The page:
While the growing new-media world has the benefit of providing PR pros with numerous tools to help spread their client's messages, agency digital practices are finding that there is no one-size-fits-all approach.
Through his work with a number of clients, Jerry Johnson, who leads Brodeur's strategic planning group, has found that a client's culture, operational style, and needs must be carefully researched to determine the digital and online techniques that will most effectively support its brand and communications objectives.
"You can have a... well-thought-out podcast, blog, or viral video program, but it doesn't always fit the culture or the structure of the company," Johnson says.
Blogs can be a great tool for a client with a few employees who are passionate about a topic and willing to frequently take time to participate in the conversation, Johnson explains. But for other clients, particularly those that are very structured and like to maintain control of their messaging, tools like podcasts and videocasts may be more practical, even if it seems like everyone is blogging on a particular topic.
"Maybe they shouldn't [blog]," Johnson says. "Even if there's a lot of activity out there, maybe they're not the right person to do that."
Burson-Marsteller's digital practice created a strategy to pick and choose which digital techniques most appropriately fit its clients' needs and would lead to the most success in reaching their audience.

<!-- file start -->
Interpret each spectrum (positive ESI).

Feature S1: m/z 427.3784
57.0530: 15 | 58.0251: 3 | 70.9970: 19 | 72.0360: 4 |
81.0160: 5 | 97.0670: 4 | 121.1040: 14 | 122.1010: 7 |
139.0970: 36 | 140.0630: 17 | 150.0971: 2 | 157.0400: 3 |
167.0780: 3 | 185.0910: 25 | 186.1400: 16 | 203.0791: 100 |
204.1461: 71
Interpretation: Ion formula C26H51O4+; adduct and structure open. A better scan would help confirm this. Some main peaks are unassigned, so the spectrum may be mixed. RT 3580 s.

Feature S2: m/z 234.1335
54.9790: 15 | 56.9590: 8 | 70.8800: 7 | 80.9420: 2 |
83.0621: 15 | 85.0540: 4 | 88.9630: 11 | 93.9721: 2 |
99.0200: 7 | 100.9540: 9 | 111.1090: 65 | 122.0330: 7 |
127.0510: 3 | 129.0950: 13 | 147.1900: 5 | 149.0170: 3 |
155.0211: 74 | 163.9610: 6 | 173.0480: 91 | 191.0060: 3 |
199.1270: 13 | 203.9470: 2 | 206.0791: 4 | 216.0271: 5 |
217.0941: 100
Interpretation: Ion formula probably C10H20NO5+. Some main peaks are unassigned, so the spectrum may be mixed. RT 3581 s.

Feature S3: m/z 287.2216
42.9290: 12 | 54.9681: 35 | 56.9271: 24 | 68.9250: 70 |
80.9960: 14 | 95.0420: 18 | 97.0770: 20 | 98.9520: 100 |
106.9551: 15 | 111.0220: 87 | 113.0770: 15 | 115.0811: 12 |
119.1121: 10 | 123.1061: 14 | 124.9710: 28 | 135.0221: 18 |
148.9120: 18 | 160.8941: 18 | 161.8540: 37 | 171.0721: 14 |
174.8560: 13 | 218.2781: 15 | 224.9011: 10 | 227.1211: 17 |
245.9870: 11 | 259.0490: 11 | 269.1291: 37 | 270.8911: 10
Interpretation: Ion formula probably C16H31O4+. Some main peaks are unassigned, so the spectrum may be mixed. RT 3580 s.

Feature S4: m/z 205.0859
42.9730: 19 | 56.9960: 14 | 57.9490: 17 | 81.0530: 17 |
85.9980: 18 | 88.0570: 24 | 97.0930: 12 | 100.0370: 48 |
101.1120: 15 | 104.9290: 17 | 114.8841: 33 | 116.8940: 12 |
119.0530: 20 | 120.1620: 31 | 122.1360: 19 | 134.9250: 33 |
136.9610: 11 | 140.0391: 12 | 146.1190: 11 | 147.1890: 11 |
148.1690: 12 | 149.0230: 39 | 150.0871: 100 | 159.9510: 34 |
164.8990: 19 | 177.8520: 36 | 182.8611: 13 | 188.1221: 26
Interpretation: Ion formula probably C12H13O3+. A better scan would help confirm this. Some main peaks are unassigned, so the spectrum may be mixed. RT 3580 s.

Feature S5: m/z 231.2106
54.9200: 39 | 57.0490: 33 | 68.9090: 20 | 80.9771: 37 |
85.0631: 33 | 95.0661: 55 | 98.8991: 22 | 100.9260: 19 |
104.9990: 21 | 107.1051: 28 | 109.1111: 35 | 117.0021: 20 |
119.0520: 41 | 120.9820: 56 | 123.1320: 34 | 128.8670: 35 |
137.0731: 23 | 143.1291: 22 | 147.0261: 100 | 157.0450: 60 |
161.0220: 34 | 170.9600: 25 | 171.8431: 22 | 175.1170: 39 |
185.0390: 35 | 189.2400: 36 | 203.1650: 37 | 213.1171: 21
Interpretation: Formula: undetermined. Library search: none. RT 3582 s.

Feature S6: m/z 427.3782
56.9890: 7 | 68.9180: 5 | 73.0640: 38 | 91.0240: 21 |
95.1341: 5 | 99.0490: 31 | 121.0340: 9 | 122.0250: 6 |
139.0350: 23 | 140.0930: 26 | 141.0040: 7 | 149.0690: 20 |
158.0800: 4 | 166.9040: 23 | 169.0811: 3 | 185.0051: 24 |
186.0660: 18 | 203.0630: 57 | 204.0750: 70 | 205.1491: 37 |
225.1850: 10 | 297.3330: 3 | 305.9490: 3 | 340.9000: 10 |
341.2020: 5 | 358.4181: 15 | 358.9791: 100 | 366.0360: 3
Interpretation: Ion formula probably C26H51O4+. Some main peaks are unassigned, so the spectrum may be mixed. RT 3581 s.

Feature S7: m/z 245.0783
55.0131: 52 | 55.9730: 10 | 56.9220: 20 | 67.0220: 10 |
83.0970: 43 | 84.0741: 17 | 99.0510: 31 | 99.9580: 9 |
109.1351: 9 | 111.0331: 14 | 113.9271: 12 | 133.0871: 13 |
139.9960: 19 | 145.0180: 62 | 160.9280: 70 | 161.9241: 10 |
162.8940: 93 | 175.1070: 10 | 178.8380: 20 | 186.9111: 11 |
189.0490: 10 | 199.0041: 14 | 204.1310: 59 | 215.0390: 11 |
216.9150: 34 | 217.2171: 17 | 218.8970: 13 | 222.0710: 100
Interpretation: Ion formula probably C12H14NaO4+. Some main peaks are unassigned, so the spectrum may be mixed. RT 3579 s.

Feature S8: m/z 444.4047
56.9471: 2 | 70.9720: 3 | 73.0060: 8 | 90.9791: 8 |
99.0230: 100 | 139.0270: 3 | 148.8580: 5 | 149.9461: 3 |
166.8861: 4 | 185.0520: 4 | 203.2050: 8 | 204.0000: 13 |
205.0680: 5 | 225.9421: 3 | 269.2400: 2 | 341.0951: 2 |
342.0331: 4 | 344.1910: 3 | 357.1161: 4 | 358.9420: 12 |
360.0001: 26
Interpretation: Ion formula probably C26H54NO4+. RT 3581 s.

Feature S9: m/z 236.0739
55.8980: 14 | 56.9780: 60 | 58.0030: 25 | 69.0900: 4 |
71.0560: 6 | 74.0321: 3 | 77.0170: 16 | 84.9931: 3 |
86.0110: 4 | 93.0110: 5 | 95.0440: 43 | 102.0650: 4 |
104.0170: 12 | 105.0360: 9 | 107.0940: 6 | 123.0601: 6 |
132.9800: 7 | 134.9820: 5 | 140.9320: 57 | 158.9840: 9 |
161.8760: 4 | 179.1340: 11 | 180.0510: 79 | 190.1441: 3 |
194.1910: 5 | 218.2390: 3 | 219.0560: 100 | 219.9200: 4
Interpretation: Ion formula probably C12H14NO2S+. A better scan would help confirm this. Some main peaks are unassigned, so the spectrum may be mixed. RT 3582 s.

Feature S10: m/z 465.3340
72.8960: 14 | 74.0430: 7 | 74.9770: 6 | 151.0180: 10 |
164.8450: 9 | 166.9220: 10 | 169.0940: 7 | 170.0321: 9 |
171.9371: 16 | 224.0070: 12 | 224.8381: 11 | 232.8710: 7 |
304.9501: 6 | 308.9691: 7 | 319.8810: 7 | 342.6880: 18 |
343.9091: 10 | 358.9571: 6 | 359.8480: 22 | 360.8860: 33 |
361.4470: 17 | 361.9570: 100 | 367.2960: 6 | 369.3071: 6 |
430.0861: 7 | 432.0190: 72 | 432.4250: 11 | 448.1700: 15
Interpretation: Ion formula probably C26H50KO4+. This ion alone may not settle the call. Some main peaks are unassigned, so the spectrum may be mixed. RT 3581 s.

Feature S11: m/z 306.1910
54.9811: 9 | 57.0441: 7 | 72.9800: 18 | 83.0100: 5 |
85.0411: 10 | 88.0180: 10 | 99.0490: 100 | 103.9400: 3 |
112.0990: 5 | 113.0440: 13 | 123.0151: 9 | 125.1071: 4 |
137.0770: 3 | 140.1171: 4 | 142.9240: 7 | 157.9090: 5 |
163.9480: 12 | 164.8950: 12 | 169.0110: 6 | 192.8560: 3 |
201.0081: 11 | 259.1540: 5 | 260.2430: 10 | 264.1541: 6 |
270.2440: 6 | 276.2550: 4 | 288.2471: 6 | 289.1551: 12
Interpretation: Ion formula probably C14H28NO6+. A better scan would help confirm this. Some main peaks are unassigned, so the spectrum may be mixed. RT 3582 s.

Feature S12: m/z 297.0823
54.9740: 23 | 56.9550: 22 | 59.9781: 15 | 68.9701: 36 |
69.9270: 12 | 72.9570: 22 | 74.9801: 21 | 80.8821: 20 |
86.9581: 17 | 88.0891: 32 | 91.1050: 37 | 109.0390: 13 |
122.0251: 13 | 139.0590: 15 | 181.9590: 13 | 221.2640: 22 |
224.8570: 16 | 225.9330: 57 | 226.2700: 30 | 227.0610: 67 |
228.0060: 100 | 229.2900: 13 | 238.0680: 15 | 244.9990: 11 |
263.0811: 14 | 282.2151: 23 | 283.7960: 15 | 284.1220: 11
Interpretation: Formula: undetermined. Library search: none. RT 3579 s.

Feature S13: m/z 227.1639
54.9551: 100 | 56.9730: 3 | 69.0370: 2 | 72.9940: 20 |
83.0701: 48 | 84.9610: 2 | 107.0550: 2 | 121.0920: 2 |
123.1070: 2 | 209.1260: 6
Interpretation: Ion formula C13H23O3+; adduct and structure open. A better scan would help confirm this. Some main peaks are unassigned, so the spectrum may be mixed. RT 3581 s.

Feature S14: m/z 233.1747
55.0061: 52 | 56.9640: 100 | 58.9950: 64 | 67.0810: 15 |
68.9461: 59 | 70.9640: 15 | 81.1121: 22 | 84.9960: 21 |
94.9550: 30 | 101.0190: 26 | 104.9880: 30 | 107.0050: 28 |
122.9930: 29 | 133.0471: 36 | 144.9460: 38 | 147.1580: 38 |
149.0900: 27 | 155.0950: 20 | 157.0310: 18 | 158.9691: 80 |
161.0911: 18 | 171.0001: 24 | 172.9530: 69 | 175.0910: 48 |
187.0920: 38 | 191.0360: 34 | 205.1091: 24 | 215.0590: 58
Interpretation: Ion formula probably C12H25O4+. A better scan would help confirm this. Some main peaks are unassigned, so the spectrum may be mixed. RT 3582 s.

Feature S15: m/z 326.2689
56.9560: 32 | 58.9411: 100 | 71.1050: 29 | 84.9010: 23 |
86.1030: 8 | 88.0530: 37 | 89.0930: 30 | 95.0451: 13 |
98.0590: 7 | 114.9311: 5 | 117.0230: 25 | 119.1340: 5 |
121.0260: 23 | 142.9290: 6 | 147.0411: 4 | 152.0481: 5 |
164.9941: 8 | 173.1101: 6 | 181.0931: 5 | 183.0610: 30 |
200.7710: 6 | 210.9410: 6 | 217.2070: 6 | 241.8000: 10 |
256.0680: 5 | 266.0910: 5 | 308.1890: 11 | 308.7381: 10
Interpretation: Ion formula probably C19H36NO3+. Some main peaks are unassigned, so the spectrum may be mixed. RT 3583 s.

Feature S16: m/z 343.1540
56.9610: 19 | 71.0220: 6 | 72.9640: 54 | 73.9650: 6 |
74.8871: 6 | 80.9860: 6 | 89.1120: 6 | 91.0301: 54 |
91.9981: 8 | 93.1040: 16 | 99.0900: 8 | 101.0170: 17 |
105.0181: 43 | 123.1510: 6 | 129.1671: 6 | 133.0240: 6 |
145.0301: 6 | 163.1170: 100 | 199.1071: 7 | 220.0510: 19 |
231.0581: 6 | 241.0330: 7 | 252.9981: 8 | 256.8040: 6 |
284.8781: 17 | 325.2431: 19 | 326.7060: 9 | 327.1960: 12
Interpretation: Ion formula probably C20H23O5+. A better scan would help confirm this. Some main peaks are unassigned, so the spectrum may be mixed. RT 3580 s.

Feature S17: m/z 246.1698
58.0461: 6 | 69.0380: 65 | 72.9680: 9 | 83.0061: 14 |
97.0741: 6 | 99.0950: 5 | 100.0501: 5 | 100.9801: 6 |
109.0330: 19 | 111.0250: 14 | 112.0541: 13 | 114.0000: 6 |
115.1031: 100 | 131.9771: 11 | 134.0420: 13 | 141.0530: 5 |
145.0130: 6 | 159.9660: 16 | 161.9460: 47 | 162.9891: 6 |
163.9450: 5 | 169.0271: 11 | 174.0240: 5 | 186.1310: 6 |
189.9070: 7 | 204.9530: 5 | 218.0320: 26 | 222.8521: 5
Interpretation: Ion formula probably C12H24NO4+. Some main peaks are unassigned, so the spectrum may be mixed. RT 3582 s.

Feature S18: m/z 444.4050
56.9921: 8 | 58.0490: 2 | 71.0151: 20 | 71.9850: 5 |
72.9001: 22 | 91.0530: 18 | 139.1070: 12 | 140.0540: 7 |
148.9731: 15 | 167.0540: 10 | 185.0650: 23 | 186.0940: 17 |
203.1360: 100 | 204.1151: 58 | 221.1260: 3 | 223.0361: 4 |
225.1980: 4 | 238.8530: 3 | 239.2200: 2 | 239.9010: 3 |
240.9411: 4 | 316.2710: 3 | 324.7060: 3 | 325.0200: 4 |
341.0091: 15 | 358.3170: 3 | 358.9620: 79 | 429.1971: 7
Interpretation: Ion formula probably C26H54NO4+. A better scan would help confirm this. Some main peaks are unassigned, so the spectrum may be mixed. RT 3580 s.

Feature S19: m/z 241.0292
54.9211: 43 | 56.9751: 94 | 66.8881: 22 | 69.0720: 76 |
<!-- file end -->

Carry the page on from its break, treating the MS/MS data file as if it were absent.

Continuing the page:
"We always say, 'What is your overarching business strategy? What is the marketing or communications goal here? Who do you want to reach?'" says Erin Byrne, chief digital strategist at Burson.
The firm conducts research regarding the intended audience to make sure the methods it chooses are consistent with the stakeholder's participation in the digital realm. Taking a deep look into the health and reputation of its client's online presence can help determine where the client is, where it wants to go, and how it can get there.
When helping clients create Web sites, Burson uses three major components - informational, transactional (which can include an online forum, for example), and social - and decides which will best reach the target audience. The firm also makes a competitive assessment across its clients' industries, conducts messaging, and does research through search engines.
"The upfront research, when done appropriately, can drive a strategy," Byrne explains. "You don't want to spend a client's money until you know what you're going to do works."
Jeff Beringer, SVP at GolinHarris, notes that this can be the most important element because you can build your plan around a client's online activities. For example, to promote McDonald's Snack Wrap, Golin researched the target demographic and found it spends a lot of time posting videos on YouTube, and then based the campaign on that fact.
"There's no magic formula, it's just a lot of legwork and research," Beringer says.
No one digital technique meets all clients' needs
Thoroughly researching your client's culture and needs is crucial to determining which digital tools to use in PR efforts
It is important to assess the online activities of your target audience, and match the findings with the digital techniques used